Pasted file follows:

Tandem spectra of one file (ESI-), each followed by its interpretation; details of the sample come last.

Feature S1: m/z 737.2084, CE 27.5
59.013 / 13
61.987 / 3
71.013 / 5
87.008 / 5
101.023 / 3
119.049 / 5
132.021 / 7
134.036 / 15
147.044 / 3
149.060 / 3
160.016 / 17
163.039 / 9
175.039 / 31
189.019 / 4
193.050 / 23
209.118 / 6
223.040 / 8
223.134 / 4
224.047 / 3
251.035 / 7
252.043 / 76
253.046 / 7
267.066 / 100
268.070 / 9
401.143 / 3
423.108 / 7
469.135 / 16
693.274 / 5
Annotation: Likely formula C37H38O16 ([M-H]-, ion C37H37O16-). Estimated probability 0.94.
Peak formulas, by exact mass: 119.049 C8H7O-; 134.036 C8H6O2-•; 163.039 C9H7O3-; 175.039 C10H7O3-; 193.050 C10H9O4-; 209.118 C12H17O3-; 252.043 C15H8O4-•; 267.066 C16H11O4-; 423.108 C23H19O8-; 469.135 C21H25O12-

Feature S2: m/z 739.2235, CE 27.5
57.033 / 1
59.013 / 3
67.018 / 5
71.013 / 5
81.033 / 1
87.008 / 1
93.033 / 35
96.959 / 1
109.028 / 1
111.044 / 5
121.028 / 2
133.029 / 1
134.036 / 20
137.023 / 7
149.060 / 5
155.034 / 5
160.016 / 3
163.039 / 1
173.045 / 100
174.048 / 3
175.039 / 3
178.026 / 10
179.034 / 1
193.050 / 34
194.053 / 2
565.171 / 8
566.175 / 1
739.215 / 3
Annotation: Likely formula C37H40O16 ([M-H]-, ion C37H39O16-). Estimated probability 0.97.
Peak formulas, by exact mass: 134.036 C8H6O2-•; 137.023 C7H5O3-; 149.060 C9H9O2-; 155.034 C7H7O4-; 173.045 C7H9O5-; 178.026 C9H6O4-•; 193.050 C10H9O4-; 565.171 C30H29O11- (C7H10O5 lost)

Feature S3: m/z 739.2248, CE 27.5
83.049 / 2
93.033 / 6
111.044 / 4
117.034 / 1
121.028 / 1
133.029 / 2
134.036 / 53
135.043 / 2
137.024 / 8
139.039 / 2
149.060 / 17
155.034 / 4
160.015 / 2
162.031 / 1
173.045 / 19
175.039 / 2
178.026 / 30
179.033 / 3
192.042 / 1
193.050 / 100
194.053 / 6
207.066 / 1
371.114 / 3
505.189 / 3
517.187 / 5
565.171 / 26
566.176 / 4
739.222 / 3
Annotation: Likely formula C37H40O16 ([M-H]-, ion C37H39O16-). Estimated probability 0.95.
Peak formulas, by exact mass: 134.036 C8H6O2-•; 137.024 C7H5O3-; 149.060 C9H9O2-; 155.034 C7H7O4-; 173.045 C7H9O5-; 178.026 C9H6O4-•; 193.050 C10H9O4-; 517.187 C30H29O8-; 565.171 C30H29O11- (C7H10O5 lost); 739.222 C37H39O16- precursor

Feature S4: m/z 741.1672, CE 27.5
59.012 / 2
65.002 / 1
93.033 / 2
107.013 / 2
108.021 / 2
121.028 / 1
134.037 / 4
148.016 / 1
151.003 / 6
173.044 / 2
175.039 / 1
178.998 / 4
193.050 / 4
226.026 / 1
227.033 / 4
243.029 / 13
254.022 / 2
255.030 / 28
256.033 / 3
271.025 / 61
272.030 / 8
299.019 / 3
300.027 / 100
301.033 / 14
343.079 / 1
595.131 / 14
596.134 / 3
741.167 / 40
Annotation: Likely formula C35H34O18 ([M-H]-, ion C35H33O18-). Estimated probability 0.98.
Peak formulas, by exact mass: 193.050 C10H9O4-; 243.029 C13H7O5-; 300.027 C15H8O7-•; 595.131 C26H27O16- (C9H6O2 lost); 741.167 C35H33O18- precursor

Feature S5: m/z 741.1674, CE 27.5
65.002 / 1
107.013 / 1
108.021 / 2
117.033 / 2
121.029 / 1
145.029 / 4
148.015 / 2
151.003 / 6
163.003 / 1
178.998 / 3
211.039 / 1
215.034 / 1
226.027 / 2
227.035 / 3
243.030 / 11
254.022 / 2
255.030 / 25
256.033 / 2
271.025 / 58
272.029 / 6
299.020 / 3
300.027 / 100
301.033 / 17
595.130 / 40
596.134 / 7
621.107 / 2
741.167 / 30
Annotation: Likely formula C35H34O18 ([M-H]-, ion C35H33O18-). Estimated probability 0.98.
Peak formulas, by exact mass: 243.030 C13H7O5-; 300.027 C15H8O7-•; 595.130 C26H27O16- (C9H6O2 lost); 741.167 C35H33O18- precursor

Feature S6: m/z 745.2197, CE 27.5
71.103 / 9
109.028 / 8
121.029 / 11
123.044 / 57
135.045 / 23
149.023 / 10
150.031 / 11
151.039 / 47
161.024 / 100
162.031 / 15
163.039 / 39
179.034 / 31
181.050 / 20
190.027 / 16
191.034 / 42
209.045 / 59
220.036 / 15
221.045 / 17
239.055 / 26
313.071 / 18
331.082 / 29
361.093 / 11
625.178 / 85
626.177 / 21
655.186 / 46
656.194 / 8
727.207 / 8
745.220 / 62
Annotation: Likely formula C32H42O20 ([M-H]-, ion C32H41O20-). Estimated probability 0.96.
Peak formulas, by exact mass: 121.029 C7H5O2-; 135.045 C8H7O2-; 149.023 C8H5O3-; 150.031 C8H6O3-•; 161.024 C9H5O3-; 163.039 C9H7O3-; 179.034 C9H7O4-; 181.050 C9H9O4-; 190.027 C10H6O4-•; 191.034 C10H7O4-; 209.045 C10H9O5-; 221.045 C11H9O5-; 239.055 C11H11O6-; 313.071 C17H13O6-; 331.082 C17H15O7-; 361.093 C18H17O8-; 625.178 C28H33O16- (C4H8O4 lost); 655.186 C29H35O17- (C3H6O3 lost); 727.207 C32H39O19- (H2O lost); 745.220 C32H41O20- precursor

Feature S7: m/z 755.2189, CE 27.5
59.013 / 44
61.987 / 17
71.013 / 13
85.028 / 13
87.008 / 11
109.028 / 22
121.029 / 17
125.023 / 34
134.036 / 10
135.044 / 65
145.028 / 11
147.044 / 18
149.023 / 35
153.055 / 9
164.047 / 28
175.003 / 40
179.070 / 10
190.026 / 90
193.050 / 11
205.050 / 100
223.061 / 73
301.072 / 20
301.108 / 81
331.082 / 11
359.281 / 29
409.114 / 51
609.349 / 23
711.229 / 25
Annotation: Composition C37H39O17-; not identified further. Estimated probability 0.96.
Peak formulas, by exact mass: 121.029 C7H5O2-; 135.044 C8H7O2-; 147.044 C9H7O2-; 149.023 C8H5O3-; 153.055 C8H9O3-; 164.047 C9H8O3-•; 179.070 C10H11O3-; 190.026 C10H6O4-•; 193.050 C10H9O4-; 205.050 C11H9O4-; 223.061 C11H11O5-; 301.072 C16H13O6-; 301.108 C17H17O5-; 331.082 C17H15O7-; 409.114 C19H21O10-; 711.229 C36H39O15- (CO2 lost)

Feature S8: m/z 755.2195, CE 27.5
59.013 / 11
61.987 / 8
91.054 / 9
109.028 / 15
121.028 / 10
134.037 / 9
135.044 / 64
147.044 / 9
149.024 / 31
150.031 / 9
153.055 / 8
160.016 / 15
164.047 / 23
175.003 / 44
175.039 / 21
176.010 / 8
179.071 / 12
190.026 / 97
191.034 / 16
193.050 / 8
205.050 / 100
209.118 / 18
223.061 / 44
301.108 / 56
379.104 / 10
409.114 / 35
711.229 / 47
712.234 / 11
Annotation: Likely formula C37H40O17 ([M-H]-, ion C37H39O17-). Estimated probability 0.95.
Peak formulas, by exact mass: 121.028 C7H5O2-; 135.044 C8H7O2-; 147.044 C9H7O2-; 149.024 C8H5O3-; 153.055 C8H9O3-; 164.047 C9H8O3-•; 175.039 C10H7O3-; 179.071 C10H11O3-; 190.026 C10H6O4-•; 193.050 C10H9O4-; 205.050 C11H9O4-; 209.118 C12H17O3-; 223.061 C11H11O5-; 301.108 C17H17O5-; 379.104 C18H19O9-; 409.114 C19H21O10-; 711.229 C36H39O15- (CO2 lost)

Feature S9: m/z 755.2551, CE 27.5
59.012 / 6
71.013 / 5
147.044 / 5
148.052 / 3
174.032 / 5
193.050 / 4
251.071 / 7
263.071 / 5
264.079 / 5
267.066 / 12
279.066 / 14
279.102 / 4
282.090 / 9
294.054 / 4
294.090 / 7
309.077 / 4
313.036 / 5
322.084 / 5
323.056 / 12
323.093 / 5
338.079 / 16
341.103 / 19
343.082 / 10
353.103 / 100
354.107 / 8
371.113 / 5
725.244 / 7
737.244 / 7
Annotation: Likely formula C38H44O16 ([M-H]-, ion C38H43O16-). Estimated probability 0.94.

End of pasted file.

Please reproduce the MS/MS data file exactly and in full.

Tandem spectra of one file (ESI-), each followed by its interpretation; details of the sample come last.

Feature S1: m/z 737.2084, CE 27.5
59.013 / 13
61.987 / 3
71.013 / 5
87.008 / 5
101.023 / 3
119.049 / 5
132.021 / 7
134.036 / 15
147.044 / 3
149.060 / 3
160.016 / 17
163.039 / 9
175.039 / 31
189.019 / 4
193.050 / 23
209.118 / 6
223.040 / 8
223.134 / 4
224.047 / 3
251.035 / 7
252.043 / 76
253.046 / 7
267.066 / 100
268.070 / 9
401.143 / 3
423.108 / 7
469.135 / 16
693.274 / 5
Annotation: Likely formula C37H38O16 ([M-H]-, ion C37H37O16-). Estimated probability 0.94.
Peak formulas, by exact mass: 119.049 C8H7O-; 134.036 C8H6O2-•; 163.039 C9H7O3-; 175.039 C10H7O3-; 193.050 C10H9O4-; 209.118 C12H17O3-; 252.043 C15H8O4-•; 267.066 C16H11O4-; 423.108 C23H19O8-; 469.135 C21H25O12-

Feature S2: m/z 739.2235, CE 27.5
57.033 / 1
59.013 / 3
67.018 / 5
71.013 / 5
81.033 / 1
87.008 / 1
93.033 / 35
96.959 / 1
109.028 / 1
111.044 / 5
121.028 / 2
133.029 / 1
134.036 / 20
137.023 / 7
149.060 / 5
155.034 / 5
160.016 / 3
163.039 / 1
173.045 / 100
174.048 / 3
175.039 / 3
178.026 / 10
179.034 / 1
193.050 / 34
194.053 / 2
565.171 / 8
566.175 / 1
739.215 / 3
Annotation: Likely formula C37H40O16 ([M-H]-, ion C37H39O16-). Estimated probability 0.97.
Peak formulas, by exact mass: 134.036 C8H6O2-•; 137.023 C7H5O3-; 149.060 C9H9O2-; 155.034 C7H7O4-; 173.045 C7H9O5-; 178.026 C9H6O4-•; 193.050 C10H9O4-; 565.171 C30H29O11- (C7H10O5 lost)

Feature S3: m/z 739.2248, CE 27.5
83.049 / 2
93.033 / 6
111.044 / 4
117.034 / 1
121.028 / 1
133.029 / 2
134.036 / 53
135.043 / 2
137.024 / 8
139.039 / 2
149.060 / 17
155.034 / 4
160.015 / 2
162.031 / 1
173.045 / 19
175.039 / 2
178.026 / 30
179.033 / 3
192.042 / 1
193.050 / 100
194.053 / 6
207.066 / 1
371.114 / 3
505.189 / 3
517.187 / 5
565.171 / 26
566.176 / 4
739.222 / 3
Annotation: Likely formula C37H40O16 ([M-H]-, ion C37H39O16-). Estimated probability 0.95.
Peak formulas, by exact mass: 134.036 C8H6O2-•; 137.024 C7H5O3-; 149.060 C9H9O2-; 155.034 C7H7O4-; 173.045 C7H9O5-; 178.026 C9H6O4-•; 193.050 C10H9O4-; 517.187 C30H29O8-; 565.171 C30H29O11- (C7H10O5 lost); 739.222 C37H39O16- precursor

Feature S4: m/z 741.1672, CE 27.5
59.012 / 2
65.002 / 1
93.033 / 2
107.013 / 2
108.021 / 2
121.028 / 1
134.037 / 4
148.016 / 1
151.003 / 6
173.044 / 2
175.039 / 1
178.998 / 4
193.050 / 4
226.026 / 1
227.033 / 4
243.029 / 13
254.022 / 2
255.030 / 28
256.033 / 3
271.025 / 61
272.030 / 8
299.019 / 3
300.027 / 100
301.033 / 14
343.079 / 1
595.131 / 14
596.134 / 3
741.167 / 40
Annotation: Likely formula C35H34O18 ([M-H]-, ion C35H33O18-). Estimated probability 0.98.
Peak formulas, by exact mass: 193.050 C10H9O4-; 243.029 C13H7O5-; 300.027 C15H8O7-•; 595.131 C26H27O16- (C9H6O2 lost); 741.167 C35H33O18- precursor

Feature S5: m/z 741.1674, CE 27.5
65.002 / 1
107.013 / 1
108.021 / 2
117.033 / 2
121.029 / 1
145.029 / 4
148.015 / 2
151.003 / 6
163.003 / 1
178.998 / 3
211.039 / 1
215.034 / 1
226.027 / 2
227.035 / 3
243.030 / 11
254.022 / 2
255.030 / 25
256.033 / 2
271.025 / 58
272.029 / 6
299.020 / 3
300.027 / 100
301.033 / 17
595.130 / 40
596.134 / 7
621.107 / 2
741.167 / 30
Annotation: Likely formula C35H34O18 ([M-H]-, ion C35H33O18-). Estimated probability 0.98.
Peak formulas, by exact mass: 243.030 C13H7O5-; 300.027 C15H8O7-•; 595.130 C26H27O16- (C9H6O2 lost); 741.167 C35H33O18- precursor

Feature S6: m/z 745.2197, CE 27.5
71.103 / 9
109.028 / 8
121.029 / 11
123.044 / 57
135.045 / 23
149.023 / 10
150.031 / 11
151.039 / 47
161.024 / 100
162.031 / 15
163.039 / 39
179.034 / 31
181.050 / 20
190.027 / 16
191.034 / 42
209.045 / 59
220.036 / 15
221.045 / 17
239.055 / 26
313.071 / 18
331.082 / 29
361.093 / 11
625.178 / 85
626.177 / 21
655.186 / 46
656.194 / 8
727.207 / 8
745.220 / 62
Annotation: Likely formula C32H42O20 ([M-H]-, ion C32H41O20-). Estimated probability 0.96.
Peak formulas, by exact mass: 121.029 C7H5O2-; 135.045 C8H7O2-; 149.023 C8H5O3-; 150.031 C8H6O3-•; 161.024 C9H5O3-; 163.039 C9H7O3-; 179.034 C9H7O4-; 181.050 C9H9O4-; 190.027 C10H6O4-•; 191.034 C10H7O4-; 209.045 C10H9O5-; 221.045 C11H9O5-; 239.055 C11H11O6-; 313.071 C17H13O6-; 331.082 C17H15O7-; 361.093 C18H17O8-; 625.178 C28H33O16- (C4H8O4 lost); 655.186 C29H35O17- (C3H6O3 lost); 727.207 C32H39O19- (H2O lost); 745.220 C32H41O20- precursor

Feature S7: m/z 755.2189, CE 27.5
59.013 / 44
61.987 / 17
71.013 / 13
85.028 / 13
87.008 / 11
109.028 / 22
121.029 / 17
125.023 / 34
134.036 / 10
135.044 / 65
145.028 / 11
147.044 / 18
149.023 / 35
153.055 / 9
164.047 / 28
175.003 / 40
179.070 / 10
190.026 / 90
193.050 / 11
205.050 / 100
223.061 / 73
301.072 / 20
301.108 / 81
331.082 / 11
359.281 / 29
409.114 / 51
609.349 / 23
711.229 / 25
Annotation: Composition C37H39O17-; not identified further. Estimated probability 0.96.
Peak formulas, by exact mass: 121.029 C7H5O2-; 135.044 C8H7O2-; 147.044 C9H7O2-; 149.023 C8H5O3-; 153.055 C8H9O3-; 164.047 C9H8O3-•; 179.070 C10H11O3-; 190.026 C10H6O4-•; 193.050 C10H9O4-; 205.050 C11H9O4-; 223.061 C11H11O5-; 301.072 C16H13O6-; 301.108 C17H17O5-; 331.082 C17H15O7-; 409.114 C19H21O10-; 711.229 C36H39O15- (CO2 lost)

Feature S8: m/z 755.2195, CE 27.5
59.013 / 11
61.987 / 8
91.054 / 9
109.028 / 15
121.028 / 10
134.037 / 9
135.044 / 64
147.044 / 9
149.024 / 31
150.031 / 9
153.055 / 8
160.016 / 15
164.047 / 23
175.003 / 44
175.039 / 21
176.010 / 8
179.071 / 12
190.026 / 97
191.034 / 16
193.050 / 8
205.050 / 100
209.118 / 18
223.061 / 44
301.108 / 56
379.104 / 10
409.114 / 35
711.229 / 47
712.234 / 11
Annotation: Likely formula C37H40O17 ([M-H]-, ion C37H39O17-). Estimated probability 0.95.
Peak formulas, by exact mass: 121.028 C7H5O2-; 135.044 C8H7O2-; 147.044 C9H7O2-; 149.024 C8H5O3-; 153.055 C8H9O3-; 164.047 C9H8O3-•; 175.039 C10H7O3-; 179.071 C10H11O3-; 190.026 C10H6O4-•; 193.050 C10H9O4-; 205.050 C11H9O4-; 209.118 C12H17O3-; 223.061 C11H11O5-; 301.108 C17H17O5-; 379.104 C18H19O9-; 409.114 C19H21O10-; 711.229 C36H39O15- (CO2 lost)

Feature S9: m/z 755.2551, CE 27.5
59.012 / 6
71.013 / 5
147.044 / 5
148.052 / 3
174.032 / 5
193.050 / 4
251.071 / 7
263.071 / 5
264.079 / 5
267.066 / 12
279.066 / 14
279.102 / 4
282.090 / 9
294.054 / 4
294.090 / 7
309.077 / 4
313.036 / 5
322.084 / 5
323.056 / 12
323.093 / 5
338.079 / 16
341.103 / 19
343.082 / 10
353.103 / 100
354.107 / 8
371.113 / 5
725.244 / 7
737.244 / 7
Annotation: Likely formula C38H44O16 ([M-H]-, ion C38H43O16-). Estimated probability 0.94.